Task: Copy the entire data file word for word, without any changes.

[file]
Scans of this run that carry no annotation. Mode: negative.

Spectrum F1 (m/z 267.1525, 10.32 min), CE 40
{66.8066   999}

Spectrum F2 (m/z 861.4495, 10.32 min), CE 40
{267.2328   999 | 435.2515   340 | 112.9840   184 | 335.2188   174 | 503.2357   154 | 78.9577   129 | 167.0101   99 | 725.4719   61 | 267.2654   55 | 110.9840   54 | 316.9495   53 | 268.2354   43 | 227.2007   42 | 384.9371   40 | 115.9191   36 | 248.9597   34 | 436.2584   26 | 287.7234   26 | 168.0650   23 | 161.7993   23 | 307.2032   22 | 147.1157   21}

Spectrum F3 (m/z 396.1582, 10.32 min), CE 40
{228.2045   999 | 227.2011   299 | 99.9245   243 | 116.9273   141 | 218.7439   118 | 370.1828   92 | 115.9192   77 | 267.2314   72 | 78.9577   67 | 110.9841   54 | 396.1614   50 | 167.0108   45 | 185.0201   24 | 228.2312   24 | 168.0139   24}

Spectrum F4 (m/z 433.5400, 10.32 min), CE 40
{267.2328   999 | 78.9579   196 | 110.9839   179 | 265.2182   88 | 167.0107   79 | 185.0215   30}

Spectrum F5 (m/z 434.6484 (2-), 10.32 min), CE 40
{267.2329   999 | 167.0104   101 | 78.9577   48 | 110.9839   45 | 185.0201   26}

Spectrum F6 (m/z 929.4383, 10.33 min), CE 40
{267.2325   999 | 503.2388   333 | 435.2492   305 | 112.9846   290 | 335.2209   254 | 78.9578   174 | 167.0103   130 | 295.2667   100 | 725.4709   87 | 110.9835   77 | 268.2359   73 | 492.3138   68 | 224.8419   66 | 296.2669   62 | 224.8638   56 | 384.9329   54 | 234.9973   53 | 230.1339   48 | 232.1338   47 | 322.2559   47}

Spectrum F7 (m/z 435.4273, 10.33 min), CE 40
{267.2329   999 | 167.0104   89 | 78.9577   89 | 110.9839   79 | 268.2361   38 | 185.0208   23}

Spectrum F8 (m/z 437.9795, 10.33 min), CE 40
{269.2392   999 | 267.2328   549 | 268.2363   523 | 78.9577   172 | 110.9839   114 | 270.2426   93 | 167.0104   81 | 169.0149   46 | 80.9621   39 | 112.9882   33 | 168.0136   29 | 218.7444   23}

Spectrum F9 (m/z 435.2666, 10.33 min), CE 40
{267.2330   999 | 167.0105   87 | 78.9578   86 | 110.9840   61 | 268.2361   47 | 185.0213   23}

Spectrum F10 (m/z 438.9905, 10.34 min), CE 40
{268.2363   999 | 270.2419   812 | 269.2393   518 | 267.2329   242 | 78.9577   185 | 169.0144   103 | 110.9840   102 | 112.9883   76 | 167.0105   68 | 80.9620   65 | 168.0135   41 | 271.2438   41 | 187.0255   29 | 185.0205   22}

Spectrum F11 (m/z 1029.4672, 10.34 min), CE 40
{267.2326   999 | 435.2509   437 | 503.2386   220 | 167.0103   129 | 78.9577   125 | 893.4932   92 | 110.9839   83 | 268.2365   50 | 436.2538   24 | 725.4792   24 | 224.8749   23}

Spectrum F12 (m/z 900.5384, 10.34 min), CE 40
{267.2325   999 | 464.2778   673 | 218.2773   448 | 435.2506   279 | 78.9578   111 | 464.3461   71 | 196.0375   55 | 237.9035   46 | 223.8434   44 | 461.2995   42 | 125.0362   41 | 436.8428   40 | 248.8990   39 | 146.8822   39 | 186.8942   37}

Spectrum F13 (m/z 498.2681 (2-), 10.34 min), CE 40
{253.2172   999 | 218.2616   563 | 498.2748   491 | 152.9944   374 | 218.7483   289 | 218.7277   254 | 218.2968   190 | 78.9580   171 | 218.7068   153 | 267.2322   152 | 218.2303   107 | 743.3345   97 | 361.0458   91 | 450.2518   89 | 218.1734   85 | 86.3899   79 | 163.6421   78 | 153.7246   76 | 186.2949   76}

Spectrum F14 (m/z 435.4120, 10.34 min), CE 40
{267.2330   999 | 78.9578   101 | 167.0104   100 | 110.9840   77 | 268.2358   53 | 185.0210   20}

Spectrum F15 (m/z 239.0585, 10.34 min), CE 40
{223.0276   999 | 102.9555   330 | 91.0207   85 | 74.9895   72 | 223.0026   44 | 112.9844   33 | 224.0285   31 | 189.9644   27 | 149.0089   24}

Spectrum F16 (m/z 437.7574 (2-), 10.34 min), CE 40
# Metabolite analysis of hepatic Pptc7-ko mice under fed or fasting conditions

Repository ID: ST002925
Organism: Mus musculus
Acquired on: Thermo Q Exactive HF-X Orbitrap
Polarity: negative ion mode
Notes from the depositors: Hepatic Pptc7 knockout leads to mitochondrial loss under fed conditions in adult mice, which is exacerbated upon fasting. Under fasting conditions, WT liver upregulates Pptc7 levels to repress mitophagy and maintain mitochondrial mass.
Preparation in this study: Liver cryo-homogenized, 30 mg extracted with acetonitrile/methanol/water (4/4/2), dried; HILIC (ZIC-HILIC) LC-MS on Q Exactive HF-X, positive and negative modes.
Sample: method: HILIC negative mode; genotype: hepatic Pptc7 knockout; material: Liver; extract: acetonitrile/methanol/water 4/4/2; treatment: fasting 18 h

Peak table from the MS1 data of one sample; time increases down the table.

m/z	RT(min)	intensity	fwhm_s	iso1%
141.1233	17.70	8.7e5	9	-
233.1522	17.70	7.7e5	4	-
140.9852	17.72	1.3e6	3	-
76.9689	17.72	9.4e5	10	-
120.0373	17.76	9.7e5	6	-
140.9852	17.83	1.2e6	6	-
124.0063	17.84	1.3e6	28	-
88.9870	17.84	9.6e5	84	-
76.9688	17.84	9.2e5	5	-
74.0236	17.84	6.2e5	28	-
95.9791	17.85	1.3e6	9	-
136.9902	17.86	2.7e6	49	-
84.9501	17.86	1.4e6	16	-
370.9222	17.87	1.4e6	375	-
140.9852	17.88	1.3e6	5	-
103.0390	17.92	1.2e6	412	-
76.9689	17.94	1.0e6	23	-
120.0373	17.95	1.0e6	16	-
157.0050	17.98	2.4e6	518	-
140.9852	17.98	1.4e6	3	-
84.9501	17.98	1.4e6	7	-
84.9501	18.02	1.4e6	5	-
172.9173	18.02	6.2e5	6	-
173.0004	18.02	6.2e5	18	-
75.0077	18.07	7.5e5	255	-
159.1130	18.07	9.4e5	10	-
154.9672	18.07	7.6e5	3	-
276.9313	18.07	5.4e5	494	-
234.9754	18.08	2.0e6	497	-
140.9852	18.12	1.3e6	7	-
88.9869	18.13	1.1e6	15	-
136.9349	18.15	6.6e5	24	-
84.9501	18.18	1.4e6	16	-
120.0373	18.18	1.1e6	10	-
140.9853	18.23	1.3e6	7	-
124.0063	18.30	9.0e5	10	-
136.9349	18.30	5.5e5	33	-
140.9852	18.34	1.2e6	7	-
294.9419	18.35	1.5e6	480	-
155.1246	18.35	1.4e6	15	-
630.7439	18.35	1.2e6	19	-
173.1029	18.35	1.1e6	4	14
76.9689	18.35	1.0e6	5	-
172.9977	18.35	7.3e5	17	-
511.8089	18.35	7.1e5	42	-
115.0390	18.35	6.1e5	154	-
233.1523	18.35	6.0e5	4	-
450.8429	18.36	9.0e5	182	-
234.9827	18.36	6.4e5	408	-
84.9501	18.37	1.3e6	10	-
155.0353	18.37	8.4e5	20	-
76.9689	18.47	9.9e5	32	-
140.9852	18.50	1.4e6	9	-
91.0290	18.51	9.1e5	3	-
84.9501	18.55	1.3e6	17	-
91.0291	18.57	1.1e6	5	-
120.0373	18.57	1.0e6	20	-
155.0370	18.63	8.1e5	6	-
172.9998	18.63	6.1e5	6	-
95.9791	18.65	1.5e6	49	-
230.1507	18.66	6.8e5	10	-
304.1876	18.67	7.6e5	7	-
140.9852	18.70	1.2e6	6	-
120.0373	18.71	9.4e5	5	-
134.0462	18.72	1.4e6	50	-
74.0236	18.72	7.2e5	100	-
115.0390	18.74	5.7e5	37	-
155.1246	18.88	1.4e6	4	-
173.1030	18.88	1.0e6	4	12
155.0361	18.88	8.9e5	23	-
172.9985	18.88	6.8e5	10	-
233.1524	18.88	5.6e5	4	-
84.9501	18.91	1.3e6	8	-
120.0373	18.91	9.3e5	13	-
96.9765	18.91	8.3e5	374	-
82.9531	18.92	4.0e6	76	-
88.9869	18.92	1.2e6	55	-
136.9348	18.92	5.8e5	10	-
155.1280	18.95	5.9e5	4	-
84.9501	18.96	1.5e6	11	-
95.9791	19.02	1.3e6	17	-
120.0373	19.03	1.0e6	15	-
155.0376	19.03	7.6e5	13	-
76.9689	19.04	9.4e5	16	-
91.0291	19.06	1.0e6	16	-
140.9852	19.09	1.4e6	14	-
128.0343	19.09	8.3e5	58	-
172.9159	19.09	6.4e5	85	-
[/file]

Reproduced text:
Scans of this run that carry no annotation. Mode: negative.

Spectrum F1 (m/z 267.1525, 10.32 min), CE 40
{66.8066   999}

Spectrum F2 (m/z 861.4495, 10.32 min), CE 40
{267.2328   999 | 435.2515   340 | 112.9840   184 | 335.2188   174 | 503.2357   154 | 78.9577   129 | 167.0101   99 | 725.4719   61 | 267.2654   55 | 110.9840   54 | 316.9495   53 | 268.2354   43 | 227.2007   42 | 384.9371   40 | 115.9191   36 | 248.9597   34 | 436.2584   26 | 287.7234   26 | 168.0650   23 | 161.7993   23 | 307.2032   22 | 147.1157   21}

Spectrum F3 (m/z 396.1582, 10.32 min), CE 40
{228.2045   999 | 227.2011   299 | 99.9245   243 | 116.9273   141 | 218.7439   118 | 370.1828   92 | 115.9192   77 | 267.2314   72 | 78.9577   67 | 110.9841   54 | 396.1614   50 | 167.0108   45 | 185.0201   24 | 228.2312   24 | 168.0139   24}

Spectrum F4 (m/z 433.5400, 10.32 min), CE 40
{267.2328   999 | 78.9579   196 | 110.9839   179 | 265.2182   88 | 167.0107   79 | 185.0215   30}

Spectrum F5 (m/z 434.6484 (2-), 10.32 min), CE 40
{267.2329   999 | 167.0104   101 | 78.9577   48 | 110.9839   45 | 185.0201   26}

Spectrum F6 (m/z 929.4383, 10.33 min), CE 40
{267.2325   999 | 503.2388   333 | 435.2492   305 | 112.9846   290 | 335.2209   254 | 78.9578   174 | 167.0103   130 | 295.2667   100 | 725.4709   87 | 110.9835   77 | 268.2359   73 | 492.3138   68 | 224.8419   66 | 296.2669   62 | 224.8638   56 | 384.9329   54 | 234.9973   53 | 230.1339   48 | 232.1338   47 | 322.2559   47}

Spectrum F7 (m/z 435.4273, 10.33 min), CE 40
{267.2329   999 | 167.0104   89 | 78.9577   89 | 110.9839   79 | 268.2361   38 | 185.0208   23}

Spectrum F8 (m/z 437.9795, 10.33 min), CE 40
{269.2392   999 | 267.2328   549 | 268.2363   523 | 78.9577   172 | 110.9839   114 | 270.2426   93 | 167.0104   81 | 169.0149   46 | 80.9621   39 | 112.9882   33 | 168.0136   29 | 218.7444   23}

Spectrum F9 (m/z 435.2666, 10.33 min), CE 40
{267.2330   999 | 167.0105   87 | 78.9578   86 | 110.9840   61 | 268.2361   47 | 185.0213   23}

Spectrum F10 (m/z 438.9905, 10.34 min), CE 40
{268.2363   999 | 270.2419   812 | 269.2393   518 | 267.2329   242 | 78.9577   185 | 169.0144   103 | 110.9840   102 | 112.9883   76 | 167.0105   68 | 80.9620   65 | 168.0135   41 | 271.2438   41 | 187.0255   29 | 185.0205   22}

Spectrum F11 (m/z 1029.4672, 10.34 min), CE 40
{267.2326   999 | 435.2509   437 | 503.2386   220 | 167.0103   129 | 78.9577   125 | 893.4932   92 | 110.9839   83 | 268.2365   50 | 436.2538   24 | 725.4792   24 | 224.8749   23}

Spectrum F12 (m/z 900.5384, 10.34 min), CE 40
{267.2325   999 | 464.2778   673 | 218.2773   448 | 435.2506   279 | 78.9578   111 | 464.3461   71 | 196.0375   55 | 237.9035   46 | 223.8434   44 | 461.2995   42 | 125.0362   41 | 436.8428   40 | 248.8990   39 | 146.8822   39 | 186.8942   37}

Spectrum F13 (m/z 498.2681 (2-), 10.34 min), CE 40
{253.2172   999 | 218.2616   563 | 498.2748   491 | 152.9944   374 | 218.7483   289 | 218.7277   254 | 218.2968   190 | 78.9580   171 | 218.7068   153 | 267.2322   152 | 218.2303   107 | 743.3345   97 | 361.0458   91 | 450.2518   89 | 218.1734   85 | 86.3899   79 | 163.6421   78 | 153.7246   76 | 186.2949   76}

Spectrum F14 (m/z 435.4120, 10.34 min), CE 40
{267.2330   999 | 78.9578   101 | 167.0104   100 | 110.9840   77 | 268.2358   53 | 185.0210   20}

Spectrum F15 (m/z 239.0585, 10.34 min), CE 40
{223.0276   999 | 102.9555   330 | 91.0207   85 | 74.9895   72 | 223.0026   44 | 112.9844   33 | 224.0285   31 | 189.9644   27 | 149.0089   24}

Spectrum F16 (m/z 437.7574 (2-), 10.34 min), CE 40
# Metabolite analysis of hepatic Pptc7-ko mice under fed or fasting conditions

Repository ID: ST002925
Organism: Mus musculus
Acquired on: Thermo Q Exactive HF-X Orbitrap
Polarity: negative ion mode
Notes from the depositors: Hepatic Pptc7 knockout leads to mitochondrial loss under fed conditions in adult mice, which is exacerbated upon fasting. Under fasting conditions, WT liver upregulates Pptc7 levels to repress mitophagy and maintain mitochondrial mass.
Preparation in this study: Liver cryo-homogenized, 30 mg extracted with acetonitrile/methanol/water (4/4/2), dried; HILIC (ZIC-HILIC) LC-MS on Q Exactive HF-X, positive and negative modes.
Sample: method: HILIC negative mode; genotype: hepatic Pptc7 knockout; material: Liver; extract: acetonitrile/methanol/water 4/4/2; treatment: fasting 18 h

Peak table from the MS1 data of one sample; time increases down the table.

m/z	RT(min)	intensity	fwhm_s	iso1%
141.1233	17.70	8.7e5	9	-
233.1522	17.70	7.7e5	4	-
140.9852	17.72	1.3e6	3	-
76.9689	17.72	9.4e5	10	-
120.0373	17.76	9.7e5	6	-
140.9852	17.83	1.2e6	6	-
124.0063	17.84	1.3e6	28	-
88.9870	17.84	9.6e5	84	-
76.9688	17.84	9.2e5	5	-
74.0236	17.84	6.2e5	28	-
95.9791	17.85	1.3e6	9	-
136.9902	17.86	2.7e6	49	-
84.9501	17.86	1.4e6	16	-
370.9222	17.87	1.4e6	375	-
140.9852	17.88	1.3e6	5	-
103.0390	17.92	1.2e6	412	-
76.9689	17.94	1.0e6	23	-
120.0373	17.95	1.0e6	16	-
157.0050	17.98	2.4e6	518	-
140.9852	17.98	1.4e6	3	-
84.9501	17.98	1.4e6	7	-
84.9501	18.02	1.4e6	5	-
172.9173	18.02	6.2e5	6	-
173.0004	18.02	6.2e5	18	-
75.0077	18.07	7.5e5	255	-
159.1130	18.07	9.4e5	10	-
154.9672	18.07	7.6e5	3	-
276.9313	18.07	5.4e5	494	-
234.9754	18.08	2.0e6	497	-
140.9852	18.12	1.3e6	7	-
88.9869	18.13	1.1e6	15	-
136.9349	18.15	6.6e5	24	-
84.9501	18.18	1.4e6	16	-
120.0373	18.18	1.1e6	10	-
140.9853	18.23	1.3e6	7	-
124.0063	18.30	9.0e5	10	-
136.9349	18.30	5.5e5	33	-
140.9852	18.34	1.2e6	7	-
294.9419	18.35	1.5e6	480	-
155.1246	18.35	1.4e6	15	-
630.7439	18.35	1.2e6	19	-
173.1029	18.35	1.1e6	4	14
76.9689	18.35	1.0e6	5	-
172.9977	18.35	7.3e5	17	-
511.8089	18.35	7.1e5	42	-
115.0390	18.35	6.1e5	154	-
233.1523	18.35	6.0e5	4	-
450.8429	18.36	9.0e5	182	-
234.9827	18.36	6.4e5	408	-
84.9501	18.37	1.3e6	10	-
155.0353	18.37	8.4e5	20	-
76.9689	18.47	9.9e5	32	-
140.9852	18.50	1.4e6	9	-
91.0290	18.51	9.1e5	3	-
84.9501	18.55	1.3e6	17	-
91.0291	18.57	1.1e6	5	-
120.0373	18.57	1.0e6	20	-
155.0370	18.63	8.1e5	6	-
172.9998	18.63	6.1e5	6	-
95.9791	18.65	1.5e6	49	-
230.1507	18.66	6.8e5	10	-
304.1876	18.67	7.6e5	7	-
140.9852	18.70	1.2e6	6	-
120.0373	18.71	9.4e5	5	-
134.0462	18.72	1.4e6	50	-
74.0236	18.72	7.2e5	100	-
115.0390	18.74	5.7e5	37	-
155.1246	18.88	1.4e6	4	-
173.1030	18.88	1.0e6	4	12
155.0361	18.88	8.9e5	23	-
172.9985	18.88	6.8e5	10	-
233.1524	18.88	5.6e5	4	-
84.9501	18.91	1.3e6	8	-
120.0373	18.91	9.3e5	13	-
96.9765	18.91	8.3e5	374	-
82.9531	18.92	4.0e6	76	-
88.9869	18.92	1.2e6	55	-
136.9348	18.92	5.8e5	10	-
155.1280	18.95	5.9e5	4	-
84.9501	18.96	1.5e6	11	-
95.9791	19.02	1.3e6	17	-
120.0373	19.03	1.0e6	15	-
155.0376	19.03	7.6e5	13	-
76.9689	19.04	9.4e5	16	-
91.0291	19.06	1.0e6	16	-
140.9852	19.09	1.4e6	14	-
128.0343	19.09	8.3e5	58	-
172.9159	19.09	6.4e5	85	-